The good news is, this change affects only this year's postseason. Next year, the entire postseason schedule could be revamped.
We're hearing that Selig is determined to get the World Series over with before November in the future. So to make that happen, the commish and his committee are even willing to adjust the days the season starts and ends.
And our favorite development is that Selig is still lobbying hard for a Saturday afternoon game during the World Series, if he can get the TV honchos to go along with it. Stay tuned.
Make that pitch: The Mets have gone 12-5 since they won that famous 20-inning game in St. Louis. But at least one guy on their roster hasn't gotten over that game yet.
Jeff Francoeur was going to be the Mets' pitcher if that marathon reached the 21st inning. So not only is he teed off about going 0-for-7 that day. He's still stoked up that he never did get to make his long-awaited pitching debut.
"Before I'm done, one day I will pitch," Francoeur told Rumblings. "Even if it's my last game and I've got to convince the manager to let me do it, I will pitch. I promise."
And what will we see if he ever does get to the mound?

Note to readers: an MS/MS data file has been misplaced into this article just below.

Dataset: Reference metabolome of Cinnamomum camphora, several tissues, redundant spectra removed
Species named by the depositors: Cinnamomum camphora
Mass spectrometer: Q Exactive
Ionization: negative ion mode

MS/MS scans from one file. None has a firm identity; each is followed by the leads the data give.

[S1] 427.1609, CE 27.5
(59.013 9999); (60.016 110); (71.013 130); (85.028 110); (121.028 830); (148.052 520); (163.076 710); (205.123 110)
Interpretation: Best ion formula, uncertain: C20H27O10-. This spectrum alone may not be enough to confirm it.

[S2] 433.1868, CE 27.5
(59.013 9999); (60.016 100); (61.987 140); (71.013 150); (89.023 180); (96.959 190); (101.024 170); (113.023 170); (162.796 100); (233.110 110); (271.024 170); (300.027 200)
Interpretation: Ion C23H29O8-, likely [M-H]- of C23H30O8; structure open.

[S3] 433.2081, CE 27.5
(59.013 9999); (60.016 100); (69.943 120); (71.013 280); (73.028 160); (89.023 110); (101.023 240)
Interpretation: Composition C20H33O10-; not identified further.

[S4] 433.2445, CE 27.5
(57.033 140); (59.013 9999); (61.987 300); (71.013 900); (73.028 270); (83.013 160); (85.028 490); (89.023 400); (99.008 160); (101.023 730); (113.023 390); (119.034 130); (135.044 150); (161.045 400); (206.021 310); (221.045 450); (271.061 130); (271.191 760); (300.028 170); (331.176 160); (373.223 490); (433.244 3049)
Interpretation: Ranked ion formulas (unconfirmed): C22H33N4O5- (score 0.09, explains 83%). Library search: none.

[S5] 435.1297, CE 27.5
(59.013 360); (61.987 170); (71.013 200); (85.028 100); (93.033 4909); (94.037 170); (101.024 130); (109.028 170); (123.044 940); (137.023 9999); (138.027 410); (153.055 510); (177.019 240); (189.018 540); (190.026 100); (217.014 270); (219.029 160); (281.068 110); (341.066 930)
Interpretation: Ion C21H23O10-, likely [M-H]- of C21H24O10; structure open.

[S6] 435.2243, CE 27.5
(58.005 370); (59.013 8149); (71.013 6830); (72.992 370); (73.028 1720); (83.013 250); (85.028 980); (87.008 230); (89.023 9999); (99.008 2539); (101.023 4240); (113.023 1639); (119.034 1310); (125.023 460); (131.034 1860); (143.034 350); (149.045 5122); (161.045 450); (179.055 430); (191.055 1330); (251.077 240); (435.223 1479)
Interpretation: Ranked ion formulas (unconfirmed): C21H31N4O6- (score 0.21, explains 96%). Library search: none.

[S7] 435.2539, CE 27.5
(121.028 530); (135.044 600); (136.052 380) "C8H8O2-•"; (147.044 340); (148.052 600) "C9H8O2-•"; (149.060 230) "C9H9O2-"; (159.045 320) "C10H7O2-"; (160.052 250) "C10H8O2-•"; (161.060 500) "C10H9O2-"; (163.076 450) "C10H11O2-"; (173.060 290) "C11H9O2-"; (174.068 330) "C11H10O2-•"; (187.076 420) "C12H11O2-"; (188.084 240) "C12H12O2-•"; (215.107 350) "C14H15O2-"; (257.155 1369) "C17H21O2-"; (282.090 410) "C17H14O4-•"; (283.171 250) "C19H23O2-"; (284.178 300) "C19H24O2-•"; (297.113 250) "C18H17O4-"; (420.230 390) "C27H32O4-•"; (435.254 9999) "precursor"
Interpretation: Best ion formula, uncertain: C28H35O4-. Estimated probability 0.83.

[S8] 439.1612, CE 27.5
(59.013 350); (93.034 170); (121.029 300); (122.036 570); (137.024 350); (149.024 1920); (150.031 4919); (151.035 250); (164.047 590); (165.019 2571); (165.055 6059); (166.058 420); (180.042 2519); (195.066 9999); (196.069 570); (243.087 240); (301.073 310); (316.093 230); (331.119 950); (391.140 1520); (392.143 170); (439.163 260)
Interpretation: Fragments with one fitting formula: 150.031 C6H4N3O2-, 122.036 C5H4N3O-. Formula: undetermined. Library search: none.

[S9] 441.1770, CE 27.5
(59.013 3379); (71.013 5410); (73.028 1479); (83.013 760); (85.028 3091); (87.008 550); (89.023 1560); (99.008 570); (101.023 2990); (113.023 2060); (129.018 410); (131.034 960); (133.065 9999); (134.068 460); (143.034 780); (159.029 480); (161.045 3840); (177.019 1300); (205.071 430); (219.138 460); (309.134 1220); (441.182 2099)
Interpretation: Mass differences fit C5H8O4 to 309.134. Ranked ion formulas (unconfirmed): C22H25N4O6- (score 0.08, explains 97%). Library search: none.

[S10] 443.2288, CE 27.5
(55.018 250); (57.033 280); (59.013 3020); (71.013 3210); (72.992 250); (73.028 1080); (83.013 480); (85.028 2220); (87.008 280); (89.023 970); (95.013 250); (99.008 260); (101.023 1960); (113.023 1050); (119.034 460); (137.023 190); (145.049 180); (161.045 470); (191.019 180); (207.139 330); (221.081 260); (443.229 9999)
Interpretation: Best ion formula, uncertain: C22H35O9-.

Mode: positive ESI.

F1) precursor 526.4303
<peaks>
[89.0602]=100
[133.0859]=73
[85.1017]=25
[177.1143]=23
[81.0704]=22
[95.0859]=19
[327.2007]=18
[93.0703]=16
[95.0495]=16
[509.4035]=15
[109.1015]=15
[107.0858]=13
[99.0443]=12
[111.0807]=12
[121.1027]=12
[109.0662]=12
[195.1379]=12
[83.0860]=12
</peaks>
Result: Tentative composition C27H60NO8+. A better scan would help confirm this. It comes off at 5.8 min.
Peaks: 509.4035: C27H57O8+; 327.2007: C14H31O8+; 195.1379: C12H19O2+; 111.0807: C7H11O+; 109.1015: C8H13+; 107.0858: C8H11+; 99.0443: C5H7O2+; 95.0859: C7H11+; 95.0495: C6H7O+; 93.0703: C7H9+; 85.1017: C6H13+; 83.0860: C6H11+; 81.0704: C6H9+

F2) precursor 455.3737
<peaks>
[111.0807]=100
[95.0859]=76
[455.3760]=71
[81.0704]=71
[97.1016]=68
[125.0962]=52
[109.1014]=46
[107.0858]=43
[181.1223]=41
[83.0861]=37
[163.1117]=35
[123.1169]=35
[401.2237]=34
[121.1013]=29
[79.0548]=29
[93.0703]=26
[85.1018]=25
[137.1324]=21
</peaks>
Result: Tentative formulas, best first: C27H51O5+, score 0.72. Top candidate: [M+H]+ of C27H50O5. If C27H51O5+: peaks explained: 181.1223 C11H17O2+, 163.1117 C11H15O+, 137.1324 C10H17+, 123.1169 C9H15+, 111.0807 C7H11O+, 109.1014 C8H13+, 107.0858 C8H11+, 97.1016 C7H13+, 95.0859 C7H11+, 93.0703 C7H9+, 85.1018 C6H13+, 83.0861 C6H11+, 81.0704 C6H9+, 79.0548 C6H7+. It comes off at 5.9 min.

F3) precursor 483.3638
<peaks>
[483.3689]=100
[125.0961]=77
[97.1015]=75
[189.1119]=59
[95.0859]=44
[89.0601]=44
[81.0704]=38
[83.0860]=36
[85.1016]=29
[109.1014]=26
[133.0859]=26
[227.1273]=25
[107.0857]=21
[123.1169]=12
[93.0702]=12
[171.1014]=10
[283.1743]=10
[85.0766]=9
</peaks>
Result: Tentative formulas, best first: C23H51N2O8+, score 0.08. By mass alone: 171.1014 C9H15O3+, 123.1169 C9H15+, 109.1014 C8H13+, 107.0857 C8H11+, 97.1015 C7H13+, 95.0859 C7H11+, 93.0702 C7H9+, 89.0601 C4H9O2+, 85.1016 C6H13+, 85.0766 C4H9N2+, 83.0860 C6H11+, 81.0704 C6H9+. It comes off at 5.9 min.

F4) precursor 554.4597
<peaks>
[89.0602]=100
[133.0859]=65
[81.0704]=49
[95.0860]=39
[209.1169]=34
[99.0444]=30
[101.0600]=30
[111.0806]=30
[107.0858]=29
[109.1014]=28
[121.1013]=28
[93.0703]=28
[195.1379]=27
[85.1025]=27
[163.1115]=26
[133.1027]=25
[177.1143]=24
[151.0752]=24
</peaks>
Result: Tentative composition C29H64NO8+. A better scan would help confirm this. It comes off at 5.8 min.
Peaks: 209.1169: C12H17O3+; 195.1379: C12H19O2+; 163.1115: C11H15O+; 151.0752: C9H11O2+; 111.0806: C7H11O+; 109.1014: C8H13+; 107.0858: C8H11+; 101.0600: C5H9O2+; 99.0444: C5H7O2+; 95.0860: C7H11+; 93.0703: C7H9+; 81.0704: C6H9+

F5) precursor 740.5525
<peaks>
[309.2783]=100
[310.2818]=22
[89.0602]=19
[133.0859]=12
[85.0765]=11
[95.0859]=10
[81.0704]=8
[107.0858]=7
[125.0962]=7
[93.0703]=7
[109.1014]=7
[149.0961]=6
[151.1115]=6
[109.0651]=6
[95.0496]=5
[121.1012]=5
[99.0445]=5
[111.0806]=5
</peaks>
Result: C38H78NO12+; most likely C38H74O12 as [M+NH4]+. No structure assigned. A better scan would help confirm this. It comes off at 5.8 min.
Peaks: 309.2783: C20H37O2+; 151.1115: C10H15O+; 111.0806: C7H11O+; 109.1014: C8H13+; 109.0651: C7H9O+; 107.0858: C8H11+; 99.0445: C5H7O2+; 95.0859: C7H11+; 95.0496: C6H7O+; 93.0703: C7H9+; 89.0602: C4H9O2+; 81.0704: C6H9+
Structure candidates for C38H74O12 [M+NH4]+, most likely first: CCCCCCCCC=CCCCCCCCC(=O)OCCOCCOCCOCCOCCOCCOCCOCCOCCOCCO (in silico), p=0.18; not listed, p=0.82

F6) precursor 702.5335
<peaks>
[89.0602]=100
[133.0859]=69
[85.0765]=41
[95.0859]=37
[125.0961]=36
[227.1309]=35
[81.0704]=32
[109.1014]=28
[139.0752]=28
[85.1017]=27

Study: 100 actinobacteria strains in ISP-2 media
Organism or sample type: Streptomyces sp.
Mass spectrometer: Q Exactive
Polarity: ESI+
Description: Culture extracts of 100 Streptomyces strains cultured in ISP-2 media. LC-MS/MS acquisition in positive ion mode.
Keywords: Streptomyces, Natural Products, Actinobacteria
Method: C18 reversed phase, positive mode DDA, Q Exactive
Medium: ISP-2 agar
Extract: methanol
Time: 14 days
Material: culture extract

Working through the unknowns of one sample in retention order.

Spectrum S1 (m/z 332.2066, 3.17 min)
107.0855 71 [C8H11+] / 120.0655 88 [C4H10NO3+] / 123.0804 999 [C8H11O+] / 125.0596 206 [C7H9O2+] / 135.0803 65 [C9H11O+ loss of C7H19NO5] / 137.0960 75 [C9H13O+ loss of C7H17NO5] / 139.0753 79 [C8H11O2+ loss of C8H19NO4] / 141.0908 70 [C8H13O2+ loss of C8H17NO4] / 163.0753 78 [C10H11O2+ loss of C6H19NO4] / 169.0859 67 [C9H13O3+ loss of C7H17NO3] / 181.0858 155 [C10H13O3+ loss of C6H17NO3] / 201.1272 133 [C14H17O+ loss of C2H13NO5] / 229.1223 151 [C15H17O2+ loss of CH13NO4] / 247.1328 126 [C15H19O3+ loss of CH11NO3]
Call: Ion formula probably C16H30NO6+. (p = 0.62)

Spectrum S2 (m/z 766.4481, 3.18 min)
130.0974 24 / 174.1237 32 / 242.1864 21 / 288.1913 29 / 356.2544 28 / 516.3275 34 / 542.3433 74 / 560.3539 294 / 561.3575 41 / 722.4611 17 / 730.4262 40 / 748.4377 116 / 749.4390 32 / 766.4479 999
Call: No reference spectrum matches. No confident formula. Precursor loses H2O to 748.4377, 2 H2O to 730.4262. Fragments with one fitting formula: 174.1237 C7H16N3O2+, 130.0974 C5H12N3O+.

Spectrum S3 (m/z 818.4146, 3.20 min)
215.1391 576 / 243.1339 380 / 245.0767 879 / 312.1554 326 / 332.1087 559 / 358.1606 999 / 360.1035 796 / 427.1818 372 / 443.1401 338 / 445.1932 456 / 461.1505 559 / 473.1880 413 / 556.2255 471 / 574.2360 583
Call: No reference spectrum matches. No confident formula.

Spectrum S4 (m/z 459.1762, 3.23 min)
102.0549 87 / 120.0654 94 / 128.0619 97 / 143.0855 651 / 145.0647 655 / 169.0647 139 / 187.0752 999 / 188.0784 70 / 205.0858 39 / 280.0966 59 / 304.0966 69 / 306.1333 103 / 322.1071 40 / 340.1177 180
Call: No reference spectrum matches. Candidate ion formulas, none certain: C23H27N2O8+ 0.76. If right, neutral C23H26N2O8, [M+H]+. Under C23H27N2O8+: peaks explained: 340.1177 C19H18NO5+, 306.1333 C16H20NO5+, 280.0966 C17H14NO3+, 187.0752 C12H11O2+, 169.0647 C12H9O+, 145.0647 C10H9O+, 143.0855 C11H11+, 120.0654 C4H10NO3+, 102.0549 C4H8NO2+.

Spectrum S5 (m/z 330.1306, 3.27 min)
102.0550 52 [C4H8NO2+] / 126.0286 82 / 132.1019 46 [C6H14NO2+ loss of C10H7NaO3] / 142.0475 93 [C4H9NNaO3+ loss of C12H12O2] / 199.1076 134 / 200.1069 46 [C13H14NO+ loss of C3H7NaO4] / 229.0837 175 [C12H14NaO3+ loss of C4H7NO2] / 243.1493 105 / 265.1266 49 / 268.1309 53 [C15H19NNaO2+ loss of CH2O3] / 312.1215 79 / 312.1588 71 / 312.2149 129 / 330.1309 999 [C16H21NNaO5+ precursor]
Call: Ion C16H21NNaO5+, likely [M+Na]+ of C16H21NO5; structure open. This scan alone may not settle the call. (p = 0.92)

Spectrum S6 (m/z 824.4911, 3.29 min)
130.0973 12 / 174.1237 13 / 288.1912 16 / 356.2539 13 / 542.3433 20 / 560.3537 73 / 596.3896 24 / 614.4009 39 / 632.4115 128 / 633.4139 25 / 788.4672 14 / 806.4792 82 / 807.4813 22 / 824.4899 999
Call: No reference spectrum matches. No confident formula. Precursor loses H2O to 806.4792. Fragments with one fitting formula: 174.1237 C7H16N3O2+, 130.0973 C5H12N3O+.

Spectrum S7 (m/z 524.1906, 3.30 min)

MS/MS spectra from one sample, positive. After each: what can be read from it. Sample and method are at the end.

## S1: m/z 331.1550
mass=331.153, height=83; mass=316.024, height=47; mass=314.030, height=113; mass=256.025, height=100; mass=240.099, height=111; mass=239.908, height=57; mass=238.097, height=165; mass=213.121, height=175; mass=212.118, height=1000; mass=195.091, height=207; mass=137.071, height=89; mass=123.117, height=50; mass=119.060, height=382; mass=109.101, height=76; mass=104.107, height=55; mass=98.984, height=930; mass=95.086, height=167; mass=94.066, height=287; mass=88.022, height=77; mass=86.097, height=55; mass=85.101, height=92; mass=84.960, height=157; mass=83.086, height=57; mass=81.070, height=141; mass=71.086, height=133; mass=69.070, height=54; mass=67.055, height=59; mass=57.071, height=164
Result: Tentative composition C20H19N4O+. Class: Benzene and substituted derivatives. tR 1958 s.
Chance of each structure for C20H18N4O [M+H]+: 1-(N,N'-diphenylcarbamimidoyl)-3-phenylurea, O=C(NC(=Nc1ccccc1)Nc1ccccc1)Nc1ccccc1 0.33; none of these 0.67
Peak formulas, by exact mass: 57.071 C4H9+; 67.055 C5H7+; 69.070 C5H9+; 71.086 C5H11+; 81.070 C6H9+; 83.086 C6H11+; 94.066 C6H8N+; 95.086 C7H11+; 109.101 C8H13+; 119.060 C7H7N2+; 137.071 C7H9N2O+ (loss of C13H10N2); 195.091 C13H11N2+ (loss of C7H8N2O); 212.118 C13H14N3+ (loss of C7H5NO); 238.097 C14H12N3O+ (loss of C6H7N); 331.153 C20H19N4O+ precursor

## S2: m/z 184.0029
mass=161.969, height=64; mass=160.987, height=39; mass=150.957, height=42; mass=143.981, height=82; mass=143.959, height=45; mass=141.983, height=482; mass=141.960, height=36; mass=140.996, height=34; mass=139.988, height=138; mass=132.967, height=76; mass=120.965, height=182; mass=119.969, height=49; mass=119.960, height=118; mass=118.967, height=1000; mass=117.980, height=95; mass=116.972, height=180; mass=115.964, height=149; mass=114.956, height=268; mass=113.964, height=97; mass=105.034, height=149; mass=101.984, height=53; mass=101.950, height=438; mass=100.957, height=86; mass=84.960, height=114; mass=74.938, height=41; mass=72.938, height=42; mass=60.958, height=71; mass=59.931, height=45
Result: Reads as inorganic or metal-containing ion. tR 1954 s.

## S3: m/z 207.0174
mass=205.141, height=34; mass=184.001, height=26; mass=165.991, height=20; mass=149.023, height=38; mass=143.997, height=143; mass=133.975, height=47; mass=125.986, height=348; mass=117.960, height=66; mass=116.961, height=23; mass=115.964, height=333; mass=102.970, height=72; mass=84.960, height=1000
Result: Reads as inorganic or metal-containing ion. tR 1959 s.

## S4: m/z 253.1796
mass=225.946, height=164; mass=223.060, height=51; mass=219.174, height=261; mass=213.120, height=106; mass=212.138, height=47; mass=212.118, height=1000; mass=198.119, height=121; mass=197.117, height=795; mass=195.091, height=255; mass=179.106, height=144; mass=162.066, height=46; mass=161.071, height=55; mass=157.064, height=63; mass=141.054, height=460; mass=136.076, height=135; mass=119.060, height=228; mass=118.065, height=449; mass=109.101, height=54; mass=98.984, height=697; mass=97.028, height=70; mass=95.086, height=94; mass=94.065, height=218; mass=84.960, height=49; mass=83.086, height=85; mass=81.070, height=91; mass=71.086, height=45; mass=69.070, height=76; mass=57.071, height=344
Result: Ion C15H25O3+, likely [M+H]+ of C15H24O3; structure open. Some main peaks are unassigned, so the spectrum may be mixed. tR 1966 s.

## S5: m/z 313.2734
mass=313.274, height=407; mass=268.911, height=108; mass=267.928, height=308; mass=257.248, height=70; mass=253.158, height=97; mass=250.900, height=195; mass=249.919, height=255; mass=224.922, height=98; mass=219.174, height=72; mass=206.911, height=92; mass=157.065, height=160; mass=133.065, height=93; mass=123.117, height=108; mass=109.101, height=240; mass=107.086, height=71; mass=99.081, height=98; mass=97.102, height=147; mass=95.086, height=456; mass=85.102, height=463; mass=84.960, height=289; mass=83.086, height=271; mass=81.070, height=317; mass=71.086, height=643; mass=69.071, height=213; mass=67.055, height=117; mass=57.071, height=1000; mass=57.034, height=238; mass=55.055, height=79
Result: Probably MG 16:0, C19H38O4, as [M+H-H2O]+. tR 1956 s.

"Straight sinkers, at 92-93 [mph]," Francoeur reported. "I'll be trying to run every pitch in on people. I've got it perfected."
Meanwhile, Francoeur isn't just steamed about not pitching or getting a hit that day. He isn't real happy with all the abuse he took about it, either. Even his own father had to take a dig at him.
"I got back in, and my dad texted me," he said. "He left me a message and said: 'I'm sick and tired of watching you hit. All you did was make outs. So you'd better get in to pitch.' Gee, thanks, Dad. Appreciate the support."
The Rumblings Scouting Bureau
Once again this week, we check in with America's finest scouting minds:
• On Victor Martinez: "I think his defense has really taken away from his focus at the plate. He just looks frustrated, edgy, out of rhythm. And I think a lot of that comes from his defensive challenges."
• On Chris Coghlan: "One thing he's done that he didn't do last year was expand the strike zone. He's chasing pitches he didn't chase last year. And it's reflected in his strikeouts."